The term is less commonly used in the UK and has been replaced with reference to the Asset Information Requirements (AIR) and an Asset Information Model (AIM) as specified in BS EN ISO 19650-3:2020.[157]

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## Further reading

• Kensek, Karen (2014). Building Information Modeling, Routledge. ISBN:978-0-415-71774-8
• Kensek, Karen and Noble, Douglas (2014). Building Information Modeling: BIM in Current and Future Practice, Wiley. ISBN:978-1-118-76630-9
• Eastman, Chuck; Teicholz, Paul; Sacks, Rafael; Liston, Kathleen (2011). ’BIM Handbook: A Guide to Building Information Modeling for Owners, Managers, Designers, Engineers, and Contractors (2 ed.). John Wiley. ISBN 978-0-470-54137-1.
• Lévy, François (2011). BIM in Small-Scale Sustainable Design, Wiley. ISBN:978-0470590898
• Weygant, Robert S. (2011) BIM Content Development: Standards, Strategies, and Best Practices, Wiley. ISBN:978-0-470-58357-9
• Hardin, Brad (2009). Martin Viveros. ed. BIM and Construction Management: Proven Tools, Methods and Workflows. Sybex. ISBN 978-0-470-40235-1.
• Smith, Dana K. and Tardif, Michael (2009). Building Information Modeling: A Strategic Implementation Guide for Architects, Engineers, Constructors, and Real Estate Asset Managers, Wiley. ISBN:978-0-470-25003-7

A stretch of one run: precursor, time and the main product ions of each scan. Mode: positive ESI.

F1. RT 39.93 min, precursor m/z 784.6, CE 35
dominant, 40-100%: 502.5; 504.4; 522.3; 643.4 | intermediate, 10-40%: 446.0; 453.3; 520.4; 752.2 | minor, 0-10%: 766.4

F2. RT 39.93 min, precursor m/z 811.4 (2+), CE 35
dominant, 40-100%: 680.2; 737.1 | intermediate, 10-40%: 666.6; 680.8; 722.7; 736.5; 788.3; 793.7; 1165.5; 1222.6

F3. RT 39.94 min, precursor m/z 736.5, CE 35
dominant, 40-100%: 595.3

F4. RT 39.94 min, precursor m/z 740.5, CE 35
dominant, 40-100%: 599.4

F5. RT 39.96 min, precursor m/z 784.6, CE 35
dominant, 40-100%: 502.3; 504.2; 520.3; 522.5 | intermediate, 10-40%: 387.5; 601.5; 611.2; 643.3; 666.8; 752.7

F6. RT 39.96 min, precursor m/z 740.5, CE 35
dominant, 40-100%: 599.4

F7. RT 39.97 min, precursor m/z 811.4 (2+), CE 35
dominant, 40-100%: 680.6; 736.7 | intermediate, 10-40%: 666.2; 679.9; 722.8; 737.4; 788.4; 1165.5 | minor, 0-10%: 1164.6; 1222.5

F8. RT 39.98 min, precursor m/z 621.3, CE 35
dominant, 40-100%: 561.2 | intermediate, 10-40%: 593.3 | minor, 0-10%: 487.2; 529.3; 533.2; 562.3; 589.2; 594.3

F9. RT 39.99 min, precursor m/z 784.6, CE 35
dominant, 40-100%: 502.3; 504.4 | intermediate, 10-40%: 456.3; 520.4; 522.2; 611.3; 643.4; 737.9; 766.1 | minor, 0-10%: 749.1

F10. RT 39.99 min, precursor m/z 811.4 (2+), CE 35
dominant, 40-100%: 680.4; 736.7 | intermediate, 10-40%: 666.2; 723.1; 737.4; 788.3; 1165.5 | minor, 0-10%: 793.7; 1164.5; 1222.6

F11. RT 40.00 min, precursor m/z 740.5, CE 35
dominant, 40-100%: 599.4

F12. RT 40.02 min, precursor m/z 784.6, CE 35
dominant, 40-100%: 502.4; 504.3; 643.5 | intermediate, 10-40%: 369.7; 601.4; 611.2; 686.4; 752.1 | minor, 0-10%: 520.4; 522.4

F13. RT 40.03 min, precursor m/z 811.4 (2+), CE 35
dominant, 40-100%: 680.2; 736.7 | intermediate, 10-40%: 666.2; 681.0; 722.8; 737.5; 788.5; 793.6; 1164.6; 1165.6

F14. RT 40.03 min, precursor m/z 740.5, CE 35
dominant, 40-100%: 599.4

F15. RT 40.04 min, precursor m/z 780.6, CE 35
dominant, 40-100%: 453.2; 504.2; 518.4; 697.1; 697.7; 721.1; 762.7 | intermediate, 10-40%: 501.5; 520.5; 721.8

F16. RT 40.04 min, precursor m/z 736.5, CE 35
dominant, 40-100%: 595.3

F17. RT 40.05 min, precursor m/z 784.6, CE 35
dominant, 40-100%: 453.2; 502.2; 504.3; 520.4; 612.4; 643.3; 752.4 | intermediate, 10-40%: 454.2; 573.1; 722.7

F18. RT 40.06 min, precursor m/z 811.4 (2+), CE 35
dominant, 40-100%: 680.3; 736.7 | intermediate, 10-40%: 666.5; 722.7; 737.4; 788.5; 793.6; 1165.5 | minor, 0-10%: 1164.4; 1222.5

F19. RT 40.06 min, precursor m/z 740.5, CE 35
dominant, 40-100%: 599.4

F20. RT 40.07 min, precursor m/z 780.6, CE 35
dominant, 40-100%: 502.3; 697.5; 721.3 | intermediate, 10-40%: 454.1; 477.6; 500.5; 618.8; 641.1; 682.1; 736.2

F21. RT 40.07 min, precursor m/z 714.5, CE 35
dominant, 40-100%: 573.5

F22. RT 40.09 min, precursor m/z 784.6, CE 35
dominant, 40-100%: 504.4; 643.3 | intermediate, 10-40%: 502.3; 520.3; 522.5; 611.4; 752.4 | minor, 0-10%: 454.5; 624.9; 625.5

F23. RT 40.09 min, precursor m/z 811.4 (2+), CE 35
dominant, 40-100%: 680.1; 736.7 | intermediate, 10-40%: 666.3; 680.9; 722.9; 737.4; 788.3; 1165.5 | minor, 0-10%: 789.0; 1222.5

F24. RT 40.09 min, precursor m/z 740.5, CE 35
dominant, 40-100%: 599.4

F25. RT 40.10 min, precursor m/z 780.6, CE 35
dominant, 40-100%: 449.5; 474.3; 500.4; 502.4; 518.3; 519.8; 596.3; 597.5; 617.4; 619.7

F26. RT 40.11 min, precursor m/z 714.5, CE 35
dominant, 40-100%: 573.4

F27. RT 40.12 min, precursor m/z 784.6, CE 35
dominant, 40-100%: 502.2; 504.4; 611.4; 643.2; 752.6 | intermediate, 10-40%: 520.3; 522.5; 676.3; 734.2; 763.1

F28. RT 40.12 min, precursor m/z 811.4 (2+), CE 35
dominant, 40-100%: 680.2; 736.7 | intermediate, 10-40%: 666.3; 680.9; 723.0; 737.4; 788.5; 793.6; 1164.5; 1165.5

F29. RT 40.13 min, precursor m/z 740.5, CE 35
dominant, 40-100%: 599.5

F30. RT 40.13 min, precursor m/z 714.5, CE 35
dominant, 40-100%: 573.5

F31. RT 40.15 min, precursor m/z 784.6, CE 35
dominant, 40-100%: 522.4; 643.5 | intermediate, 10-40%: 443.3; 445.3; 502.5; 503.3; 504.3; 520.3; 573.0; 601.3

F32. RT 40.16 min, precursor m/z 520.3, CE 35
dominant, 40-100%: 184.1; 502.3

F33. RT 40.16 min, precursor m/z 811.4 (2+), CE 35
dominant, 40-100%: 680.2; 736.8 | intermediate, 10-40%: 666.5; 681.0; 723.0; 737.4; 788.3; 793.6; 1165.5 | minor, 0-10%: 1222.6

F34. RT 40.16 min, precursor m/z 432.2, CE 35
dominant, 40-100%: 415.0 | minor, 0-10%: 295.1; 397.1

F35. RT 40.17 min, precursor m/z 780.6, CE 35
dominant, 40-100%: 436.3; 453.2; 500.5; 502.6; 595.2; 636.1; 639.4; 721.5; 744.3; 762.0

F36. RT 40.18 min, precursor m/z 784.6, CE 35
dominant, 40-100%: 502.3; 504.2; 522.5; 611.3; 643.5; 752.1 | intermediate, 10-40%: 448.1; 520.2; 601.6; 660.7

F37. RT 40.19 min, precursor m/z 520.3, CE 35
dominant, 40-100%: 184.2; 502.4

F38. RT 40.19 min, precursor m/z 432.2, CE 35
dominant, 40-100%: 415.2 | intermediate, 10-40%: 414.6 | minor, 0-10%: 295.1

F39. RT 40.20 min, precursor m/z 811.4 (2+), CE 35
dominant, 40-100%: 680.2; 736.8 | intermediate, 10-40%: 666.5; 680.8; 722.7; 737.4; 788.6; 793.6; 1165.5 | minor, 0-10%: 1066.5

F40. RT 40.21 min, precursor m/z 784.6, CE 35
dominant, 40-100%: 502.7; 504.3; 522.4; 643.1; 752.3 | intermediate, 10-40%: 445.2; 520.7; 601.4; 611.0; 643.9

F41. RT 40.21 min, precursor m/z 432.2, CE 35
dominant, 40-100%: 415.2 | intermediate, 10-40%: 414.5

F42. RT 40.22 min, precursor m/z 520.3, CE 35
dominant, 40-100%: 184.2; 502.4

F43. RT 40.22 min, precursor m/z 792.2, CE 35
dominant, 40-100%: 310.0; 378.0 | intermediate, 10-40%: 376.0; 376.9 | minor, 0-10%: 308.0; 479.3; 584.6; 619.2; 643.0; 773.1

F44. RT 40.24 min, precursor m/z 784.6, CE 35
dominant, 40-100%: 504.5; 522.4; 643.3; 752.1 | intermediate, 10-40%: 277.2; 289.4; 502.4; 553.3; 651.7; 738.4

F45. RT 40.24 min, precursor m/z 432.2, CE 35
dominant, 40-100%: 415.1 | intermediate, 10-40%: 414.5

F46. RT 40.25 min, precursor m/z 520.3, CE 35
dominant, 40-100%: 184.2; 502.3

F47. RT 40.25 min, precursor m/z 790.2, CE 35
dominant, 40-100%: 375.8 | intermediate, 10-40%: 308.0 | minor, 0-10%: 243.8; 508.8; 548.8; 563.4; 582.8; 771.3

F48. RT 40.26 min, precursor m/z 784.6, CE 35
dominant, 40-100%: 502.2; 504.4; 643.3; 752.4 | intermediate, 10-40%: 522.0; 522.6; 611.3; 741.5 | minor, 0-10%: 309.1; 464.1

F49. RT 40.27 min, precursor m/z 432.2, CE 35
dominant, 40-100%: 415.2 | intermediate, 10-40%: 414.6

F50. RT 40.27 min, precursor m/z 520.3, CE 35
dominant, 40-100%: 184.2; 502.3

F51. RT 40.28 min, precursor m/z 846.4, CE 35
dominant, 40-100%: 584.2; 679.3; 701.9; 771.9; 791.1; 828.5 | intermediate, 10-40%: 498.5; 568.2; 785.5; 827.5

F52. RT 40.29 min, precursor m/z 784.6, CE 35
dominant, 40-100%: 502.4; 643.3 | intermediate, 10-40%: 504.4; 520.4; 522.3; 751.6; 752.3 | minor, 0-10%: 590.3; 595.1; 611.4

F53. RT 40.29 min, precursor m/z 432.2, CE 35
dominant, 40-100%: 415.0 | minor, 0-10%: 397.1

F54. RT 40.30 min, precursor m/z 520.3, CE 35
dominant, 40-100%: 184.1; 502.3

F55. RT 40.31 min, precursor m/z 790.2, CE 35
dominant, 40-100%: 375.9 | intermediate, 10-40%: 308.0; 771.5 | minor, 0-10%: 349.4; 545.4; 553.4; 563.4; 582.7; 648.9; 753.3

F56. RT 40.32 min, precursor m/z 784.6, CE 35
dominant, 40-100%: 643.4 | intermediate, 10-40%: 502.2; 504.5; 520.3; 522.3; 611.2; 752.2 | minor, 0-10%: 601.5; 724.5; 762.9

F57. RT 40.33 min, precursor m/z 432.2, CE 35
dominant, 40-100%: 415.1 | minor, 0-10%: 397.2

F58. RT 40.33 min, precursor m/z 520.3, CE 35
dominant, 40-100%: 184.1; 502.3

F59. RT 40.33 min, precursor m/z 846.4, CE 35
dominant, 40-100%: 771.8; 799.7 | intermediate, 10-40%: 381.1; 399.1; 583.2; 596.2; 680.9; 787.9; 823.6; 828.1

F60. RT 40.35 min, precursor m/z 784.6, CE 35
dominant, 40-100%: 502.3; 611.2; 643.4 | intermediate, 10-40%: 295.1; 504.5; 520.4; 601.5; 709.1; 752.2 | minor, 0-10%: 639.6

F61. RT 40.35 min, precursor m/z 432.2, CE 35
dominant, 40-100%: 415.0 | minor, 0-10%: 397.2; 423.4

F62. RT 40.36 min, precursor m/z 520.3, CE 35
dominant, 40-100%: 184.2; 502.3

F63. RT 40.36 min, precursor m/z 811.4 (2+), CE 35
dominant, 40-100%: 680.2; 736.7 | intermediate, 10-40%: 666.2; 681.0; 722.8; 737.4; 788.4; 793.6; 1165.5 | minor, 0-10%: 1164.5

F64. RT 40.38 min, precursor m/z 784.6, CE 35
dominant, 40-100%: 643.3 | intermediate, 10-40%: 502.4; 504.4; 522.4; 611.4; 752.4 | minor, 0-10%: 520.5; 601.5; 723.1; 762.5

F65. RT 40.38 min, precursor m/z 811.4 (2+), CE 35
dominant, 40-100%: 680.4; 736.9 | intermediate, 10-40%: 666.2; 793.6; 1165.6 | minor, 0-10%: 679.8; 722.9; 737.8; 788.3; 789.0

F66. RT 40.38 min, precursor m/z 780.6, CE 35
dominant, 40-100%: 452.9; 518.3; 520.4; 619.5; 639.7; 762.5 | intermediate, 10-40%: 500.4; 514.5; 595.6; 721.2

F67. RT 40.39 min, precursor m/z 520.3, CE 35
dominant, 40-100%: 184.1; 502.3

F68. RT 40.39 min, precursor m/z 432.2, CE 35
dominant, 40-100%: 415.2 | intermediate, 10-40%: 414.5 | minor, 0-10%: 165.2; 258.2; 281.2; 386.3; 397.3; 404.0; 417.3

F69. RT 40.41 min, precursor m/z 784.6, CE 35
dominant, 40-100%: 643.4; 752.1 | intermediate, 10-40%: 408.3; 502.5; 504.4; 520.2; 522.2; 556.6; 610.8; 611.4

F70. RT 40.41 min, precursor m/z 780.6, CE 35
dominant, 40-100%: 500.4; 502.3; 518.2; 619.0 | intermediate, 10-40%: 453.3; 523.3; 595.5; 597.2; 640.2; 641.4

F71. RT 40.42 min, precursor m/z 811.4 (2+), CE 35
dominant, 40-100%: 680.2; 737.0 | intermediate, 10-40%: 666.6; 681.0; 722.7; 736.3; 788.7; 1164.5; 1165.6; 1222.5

• Underwood, Jason, and Isikdag, Umit (2009). Handbook of Research on Building Information Modeling and Construction Informatics: Concepts and Technologies, Information Science Publishing. ISBN:978-1-60566-928-1
• Krygiel, Eddy and Nies, Brad (2008). Green BIM: Successful Sustainable Design with Building Information Modeling, Sybex. ISBN:978-0-470-23960-5
• Kymmell, Willem (2008). Building Information Modeling: Planning and Managing Construction Projects with 4D CAD and Simulations, McGraw-Hill Professional. ISBN:978-0-07-149453-3
• Jernigan, Finith (2007). BIG BIM little bim. 4Site Press. ISBN 978-0-9795699-0-6.